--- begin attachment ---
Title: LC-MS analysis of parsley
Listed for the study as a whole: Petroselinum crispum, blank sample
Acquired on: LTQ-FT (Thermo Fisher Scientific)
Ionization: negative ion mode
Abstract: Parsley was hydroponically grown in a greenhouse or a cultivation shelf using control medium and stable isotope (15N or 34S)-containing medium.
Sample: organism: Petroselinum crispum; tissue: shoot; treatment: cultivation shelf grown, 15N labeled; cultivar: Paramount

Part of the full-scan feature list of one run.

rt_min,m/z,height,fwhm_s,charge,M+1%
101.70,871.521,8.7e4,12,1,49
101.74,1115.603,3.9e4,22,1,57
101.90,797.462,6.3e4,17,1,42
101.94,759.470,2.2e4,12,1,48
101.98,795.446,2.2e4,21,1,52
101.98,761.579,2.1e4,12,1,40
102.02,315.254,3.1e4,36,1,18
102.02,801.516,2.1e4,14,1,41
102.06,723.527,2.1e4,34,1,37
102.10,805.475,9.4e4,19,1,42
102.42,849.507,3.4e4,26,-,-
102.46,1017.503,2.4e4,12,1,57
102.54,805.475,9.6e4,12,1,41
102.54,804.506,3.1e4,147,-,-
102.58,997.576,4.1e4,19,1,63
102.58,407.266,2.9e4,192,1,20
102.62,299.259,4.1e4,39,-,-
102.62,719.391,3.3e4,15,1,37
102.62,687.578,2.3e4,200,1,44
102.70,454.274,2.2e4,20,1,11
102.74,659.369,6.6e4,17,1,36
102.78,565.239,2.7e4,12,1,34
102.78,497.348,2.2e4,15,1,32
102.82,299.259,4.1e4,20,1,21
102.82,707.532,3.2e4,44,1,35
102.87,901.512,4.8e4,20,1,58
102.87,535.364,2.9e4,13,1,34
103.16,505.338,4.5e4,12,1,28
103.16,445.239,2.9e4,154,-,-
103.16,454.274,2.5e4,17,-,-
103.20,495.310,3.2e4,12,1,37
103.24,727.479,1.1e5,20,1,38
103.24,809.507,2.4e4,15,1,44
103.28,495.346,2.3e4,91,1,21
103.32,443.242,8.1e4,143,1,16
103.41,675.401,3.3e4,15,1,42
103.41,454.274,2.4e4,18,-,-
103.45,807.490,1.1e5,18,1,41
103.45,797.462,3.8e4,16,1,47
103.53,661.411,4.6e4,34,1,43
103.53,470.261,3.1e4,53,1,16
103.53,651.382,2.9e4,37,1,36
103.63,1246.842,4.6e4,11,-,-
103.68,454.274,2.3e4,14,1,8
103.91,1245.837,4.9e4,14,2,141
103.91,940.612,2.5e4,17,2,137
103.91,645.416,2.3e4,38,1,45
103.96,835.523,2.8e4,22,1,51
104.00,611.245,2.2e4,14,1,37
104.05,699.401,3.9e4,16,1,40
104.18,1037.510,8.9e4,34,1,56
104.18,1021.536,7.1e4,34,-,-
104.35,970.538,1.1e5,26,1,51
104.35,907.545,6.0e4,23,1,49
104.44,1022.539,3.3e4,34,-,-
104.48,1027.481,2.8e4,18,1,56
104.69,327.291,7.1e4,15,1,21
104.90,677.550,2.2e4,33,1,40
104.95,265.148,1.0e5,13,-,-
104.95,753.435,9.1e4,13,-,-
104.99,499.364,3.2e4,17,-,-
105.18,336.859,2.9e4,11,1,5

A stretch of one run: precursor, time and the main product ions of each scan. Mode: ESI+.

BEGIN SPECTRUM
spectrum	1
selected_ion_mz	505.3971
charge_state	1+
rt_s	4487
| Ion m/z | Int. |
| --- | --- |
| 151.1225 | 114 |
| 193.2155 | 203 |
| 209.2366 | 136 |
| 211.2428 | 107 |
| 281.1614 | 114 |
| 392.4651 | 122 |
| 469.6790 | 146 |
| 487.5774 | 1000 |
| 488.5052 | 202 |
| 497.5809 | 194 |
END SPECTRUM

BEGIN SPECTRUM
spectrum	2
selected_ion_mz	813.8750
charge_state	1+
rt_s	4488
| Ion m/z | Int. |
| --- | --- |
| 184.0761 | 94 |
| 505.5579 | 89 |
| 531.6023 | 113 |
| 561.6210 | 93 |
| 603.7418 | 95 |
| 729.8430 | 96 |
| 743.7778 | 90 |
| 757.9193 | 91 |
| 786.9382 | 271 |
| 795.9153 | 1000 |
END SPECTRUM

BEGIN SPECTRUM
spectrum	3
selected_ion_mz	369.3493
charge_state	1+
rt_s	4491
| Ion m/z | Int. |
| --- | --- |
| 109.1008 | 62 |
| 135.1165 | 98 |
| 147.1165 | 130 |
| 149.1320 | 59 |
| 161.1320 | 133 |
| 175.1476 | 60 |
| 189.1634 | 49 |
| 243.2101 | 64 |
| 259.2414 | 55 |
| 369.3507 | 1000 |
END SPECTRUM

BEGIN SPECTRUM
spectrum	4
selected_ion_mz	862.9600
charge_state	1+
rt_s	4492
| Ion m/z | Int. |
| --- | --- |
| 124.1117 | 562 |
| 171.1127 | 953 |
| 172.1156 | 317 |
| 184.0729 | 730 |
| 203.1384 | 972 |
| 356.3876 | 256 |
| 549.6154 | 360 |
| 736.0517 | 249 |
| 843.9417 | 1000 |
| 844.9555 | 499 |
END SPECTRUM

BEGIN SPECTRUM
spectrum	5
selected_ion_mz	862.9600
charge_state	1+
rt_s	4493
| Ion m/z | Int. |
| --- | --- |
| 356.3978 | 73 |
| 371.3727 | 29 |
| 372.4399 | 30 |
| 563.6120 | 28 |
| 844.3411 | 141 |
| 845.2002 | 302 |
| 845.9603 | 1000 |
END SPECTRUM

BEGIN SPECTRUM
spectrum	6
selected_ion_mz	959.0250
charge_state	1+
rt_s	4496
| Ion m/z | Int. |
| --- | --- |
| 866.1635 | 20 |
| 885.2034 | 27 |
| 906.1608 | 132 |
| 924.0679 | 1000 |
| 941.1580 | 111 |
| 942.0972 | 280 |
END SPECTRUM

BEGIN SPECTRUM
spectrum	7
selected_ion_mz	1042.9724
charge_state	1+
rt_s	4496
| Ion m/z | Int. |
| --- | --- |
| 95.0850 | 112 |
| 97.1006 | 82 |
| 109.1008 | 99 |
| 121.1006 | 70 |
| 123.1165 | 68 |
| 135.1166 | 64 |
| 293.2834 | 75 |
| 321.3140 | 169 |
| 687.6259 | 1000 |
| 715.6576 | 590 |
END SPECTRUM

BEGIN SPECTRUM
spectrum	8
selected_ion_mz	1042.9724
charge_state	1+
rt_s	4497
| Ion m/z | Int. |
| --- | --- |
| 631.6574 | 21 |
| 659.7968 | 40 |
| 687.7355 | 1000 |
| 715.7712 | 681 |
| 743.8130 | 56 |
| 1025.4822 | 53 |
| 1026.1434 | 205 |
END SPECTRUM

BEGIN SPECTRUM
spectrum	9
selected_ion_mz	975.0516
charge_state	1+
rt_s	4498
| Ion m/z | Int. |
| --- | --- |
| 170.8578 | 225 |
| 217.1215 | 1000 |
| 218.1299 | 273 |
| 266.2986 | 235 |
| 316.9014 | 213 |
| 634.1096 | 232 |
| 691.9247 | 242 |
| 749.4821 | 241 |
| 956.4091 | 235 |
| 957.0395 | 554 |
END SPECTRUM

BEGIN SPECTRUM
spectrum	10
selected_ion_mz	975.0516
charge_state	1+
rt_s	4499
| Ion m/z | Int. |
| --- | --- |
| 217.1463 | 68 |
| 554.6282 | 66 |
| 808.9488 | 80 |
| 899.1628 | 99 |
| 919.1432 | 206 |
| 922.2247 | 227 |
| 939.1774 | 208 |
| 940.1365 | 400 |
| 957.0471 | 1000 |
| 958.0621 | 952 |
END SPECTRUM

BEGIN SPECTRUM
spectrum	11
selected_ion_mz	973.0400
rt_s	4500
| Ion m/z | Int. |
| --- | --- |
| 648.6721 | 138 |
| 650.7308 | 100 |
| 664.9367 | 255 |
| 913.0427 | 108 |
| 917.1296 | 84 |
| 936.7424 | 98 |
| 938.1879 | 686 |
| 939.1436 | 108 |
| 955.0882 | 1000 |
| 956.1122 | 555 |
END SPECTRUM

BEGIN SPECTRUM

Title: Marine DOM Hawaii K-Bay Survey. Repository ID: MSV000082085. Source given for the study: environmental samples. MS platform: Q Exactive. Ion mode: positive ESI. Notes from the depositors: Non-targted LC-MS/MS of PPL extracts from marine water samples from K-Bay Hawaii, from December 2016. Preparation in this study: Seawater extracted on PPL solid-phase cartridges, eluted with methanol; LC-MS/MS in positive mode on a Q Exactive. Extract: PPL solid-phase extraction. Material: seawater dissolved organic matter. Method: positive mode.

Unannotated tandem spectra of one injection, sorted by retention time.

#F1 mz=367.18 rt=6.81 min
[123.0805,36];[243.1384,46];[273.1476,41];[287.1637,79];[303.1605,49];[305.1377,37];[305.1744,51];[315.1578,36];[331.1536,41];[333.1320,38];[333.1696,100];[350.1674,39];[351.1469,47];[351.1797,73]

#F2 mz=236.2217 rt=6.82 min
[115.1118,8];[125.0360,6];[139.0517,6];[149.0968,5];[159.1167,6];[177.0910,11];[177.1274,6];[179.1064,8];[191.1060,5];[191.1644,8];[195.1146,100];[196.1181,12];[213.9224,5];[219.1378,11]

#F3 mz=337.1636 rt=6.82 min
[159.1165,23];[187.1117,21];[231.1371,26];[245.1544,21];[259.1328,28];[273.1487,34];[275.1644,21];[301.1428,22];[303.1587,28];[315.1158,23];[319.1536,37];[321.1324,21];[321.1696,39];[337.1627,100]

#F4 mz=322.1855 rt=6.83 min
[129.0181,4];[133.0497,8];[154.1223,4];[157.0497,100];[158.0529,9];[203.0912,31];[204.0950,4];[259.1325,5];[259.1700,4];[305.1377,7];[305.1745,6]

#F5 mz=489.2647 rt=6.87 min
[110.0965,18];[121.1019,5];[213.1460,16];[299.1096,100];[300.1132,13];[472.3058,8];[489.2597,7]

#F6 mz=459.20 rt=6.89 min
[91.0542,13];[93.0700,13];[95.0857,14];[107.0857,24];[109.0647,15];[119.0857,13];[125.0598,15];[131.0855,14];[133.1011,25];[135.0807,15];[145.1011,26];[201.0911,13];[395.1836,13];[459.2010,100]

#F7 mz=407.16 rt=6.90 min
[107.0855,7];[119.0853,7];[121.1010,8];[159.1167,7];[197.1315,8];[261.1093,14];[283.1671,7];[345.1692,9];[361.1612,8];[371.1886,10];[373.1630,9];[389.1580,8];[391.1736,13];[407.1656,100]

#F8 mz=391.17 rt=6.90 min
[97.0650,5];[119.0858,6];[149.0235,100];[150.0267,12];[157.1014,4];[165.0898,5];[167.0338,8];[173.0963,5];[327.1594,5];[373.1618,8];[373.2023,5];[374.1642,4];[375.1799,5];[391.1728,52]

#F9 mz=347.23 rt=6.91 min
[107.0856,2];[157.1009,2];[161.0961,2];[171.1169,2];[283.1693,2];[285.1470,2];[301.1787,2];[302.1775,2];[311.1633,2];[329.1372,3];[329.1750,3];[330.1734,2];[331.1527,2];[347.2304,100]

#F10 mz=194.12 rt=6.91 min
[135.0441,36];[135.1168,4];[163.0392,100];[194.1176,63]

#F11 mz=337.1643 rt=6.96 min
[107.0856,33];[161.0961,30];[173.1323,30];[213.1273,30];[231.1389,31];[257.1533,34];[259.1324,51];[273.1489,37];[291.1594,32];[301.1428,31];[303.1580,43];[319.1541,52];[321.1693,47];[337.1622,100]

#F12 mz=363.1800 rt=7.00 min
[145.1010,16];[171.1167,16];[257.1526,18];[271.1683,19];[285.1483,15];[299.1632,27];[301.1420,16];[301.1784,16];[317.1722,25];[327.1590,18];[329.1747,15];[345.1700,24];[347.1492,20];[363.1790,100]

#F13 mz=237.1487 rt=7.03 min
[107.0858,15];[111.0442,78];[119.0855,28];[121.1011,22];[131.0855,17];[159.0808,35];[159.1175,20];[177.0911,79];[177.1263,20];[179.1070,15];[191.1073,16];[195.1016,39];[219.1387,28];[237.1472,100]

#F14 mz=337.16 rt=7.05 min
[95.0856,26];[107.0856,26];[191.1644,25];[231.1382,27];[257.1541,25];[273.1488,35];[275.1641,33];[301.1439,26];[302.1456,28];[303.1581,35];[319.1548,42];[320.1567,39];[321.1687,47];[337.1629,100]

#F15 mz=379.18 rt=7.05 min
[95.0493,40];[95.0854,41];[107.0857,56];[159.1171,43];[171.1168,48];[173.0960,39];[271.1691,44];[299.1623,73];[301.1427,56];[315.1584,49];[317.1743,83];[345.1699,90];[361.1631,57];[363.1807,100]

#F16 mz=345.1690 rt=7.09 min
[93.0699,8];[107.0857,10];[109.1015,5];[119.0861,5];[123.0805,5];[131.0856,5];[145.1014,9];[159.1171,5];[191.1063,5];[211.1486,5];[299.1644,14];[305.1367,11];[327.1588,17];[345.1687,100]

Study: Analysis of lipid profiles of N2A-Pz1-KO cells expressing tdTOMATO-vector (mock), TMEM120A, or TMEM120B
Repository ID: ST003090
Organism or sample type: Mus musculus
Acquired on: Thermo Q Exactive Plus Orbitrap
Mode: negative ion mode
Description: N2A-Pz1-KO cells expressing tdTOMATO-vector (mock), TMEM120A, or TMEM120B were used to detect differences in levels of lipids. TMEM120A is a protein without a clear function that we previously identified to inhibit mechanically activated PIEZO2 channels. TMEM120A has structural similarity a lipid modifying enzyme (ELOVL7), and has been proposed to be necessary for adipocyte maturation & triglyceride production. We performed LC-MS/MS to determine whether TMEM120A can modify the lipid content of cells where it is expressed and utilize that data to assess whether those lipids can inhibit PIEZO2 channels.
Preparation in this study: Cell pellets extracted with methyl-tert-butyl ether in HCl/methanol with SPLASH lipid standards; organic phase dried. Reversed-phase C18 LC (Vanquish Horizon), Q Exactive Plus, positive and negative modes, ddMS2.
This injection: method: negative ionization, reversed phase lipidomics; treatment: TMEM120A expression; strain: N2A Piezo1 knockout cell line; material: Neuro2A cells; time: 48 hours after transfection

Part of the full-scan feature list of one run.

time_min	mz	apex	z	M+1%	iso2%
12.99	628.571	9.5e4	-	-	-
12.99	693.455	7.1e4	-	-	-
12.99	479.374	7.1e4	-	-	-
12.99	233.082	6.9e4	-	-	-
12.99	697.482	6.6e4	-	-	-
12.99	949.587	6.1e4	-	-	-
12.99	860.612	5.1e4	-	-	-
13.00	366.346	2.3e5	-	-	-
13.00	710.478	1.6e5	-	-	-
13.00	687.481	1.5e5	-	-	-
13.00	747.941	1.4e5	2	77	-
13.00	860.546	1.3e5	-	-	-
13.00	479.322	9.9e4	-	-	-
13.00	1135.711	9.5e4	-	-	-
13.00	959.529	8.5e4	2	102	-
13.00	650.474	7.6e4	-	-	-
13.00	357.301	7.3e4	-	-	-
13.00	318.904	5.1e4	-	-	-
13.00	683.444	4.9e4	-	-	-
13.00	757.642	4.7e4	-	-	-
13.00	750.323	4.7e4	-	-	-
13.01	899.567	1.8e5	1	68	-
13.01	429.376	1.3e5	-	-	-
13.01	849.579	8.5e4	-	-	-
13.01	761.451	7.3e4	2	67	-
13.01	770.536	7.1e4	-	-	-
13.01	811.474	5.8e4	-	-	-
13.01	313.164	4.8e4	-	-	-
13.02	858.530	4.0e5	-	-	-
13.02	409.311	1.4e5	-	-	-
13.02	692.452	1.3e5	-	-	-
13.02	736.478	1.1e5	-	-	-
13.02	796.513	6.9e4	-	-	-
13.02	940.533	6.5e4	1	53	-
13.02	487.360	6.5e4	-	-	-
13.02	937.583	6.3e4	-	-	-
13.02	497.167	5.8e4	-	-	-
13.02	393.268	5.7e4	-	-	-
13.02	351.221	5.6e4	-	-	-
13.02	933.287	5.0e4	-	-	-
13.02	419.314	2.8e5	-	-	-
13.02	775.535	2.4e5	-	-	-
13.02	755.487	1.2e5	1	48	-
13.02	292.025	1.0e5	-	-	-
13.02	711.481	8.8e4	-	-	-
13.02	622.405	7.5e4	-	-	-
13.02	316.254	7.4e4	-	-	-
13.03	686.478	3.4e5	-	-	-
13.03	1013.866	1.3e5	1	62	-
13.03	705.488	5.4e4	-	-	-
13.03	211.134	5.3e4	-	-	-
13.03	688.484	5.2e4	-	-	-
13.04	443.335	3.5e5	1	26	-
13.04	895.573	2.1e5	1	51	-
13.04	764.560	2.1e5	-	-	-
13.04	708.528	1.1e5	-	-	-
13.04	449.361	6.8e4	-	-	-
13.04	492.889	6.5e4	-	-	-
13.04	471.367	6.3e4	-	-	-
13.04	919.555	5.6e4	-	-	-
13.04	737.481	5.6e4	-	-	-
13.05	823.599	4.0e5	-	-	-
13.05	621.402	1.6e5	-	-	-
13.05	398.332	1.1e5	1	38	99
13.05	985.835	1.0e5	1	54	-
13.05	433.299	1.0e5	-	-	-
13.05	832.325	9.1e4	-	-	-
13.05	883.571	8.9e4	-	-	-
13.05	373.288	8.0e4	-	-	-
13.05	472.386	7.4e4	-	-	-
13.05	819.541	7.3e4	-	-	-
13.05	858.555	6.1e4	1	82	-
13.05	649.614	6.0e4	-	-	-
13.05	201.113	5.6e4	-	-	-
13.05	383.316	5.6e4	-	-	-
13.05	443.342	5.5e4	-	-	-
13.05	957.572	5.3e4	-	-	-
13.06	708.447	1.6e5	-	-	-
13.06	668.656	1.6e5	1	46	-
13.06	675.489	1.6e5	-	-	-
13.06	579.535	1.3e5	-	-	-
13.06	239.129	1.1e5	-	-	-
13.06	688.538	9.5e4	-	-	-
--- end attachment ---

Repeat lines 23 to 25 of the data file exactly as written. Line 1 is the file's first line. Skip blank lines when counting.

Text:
102.58,997.576,4.1e4,19,1,63
102.58,407.266,2.9e4,192,1,20
102.62,299.259,4.1e4,39,-,-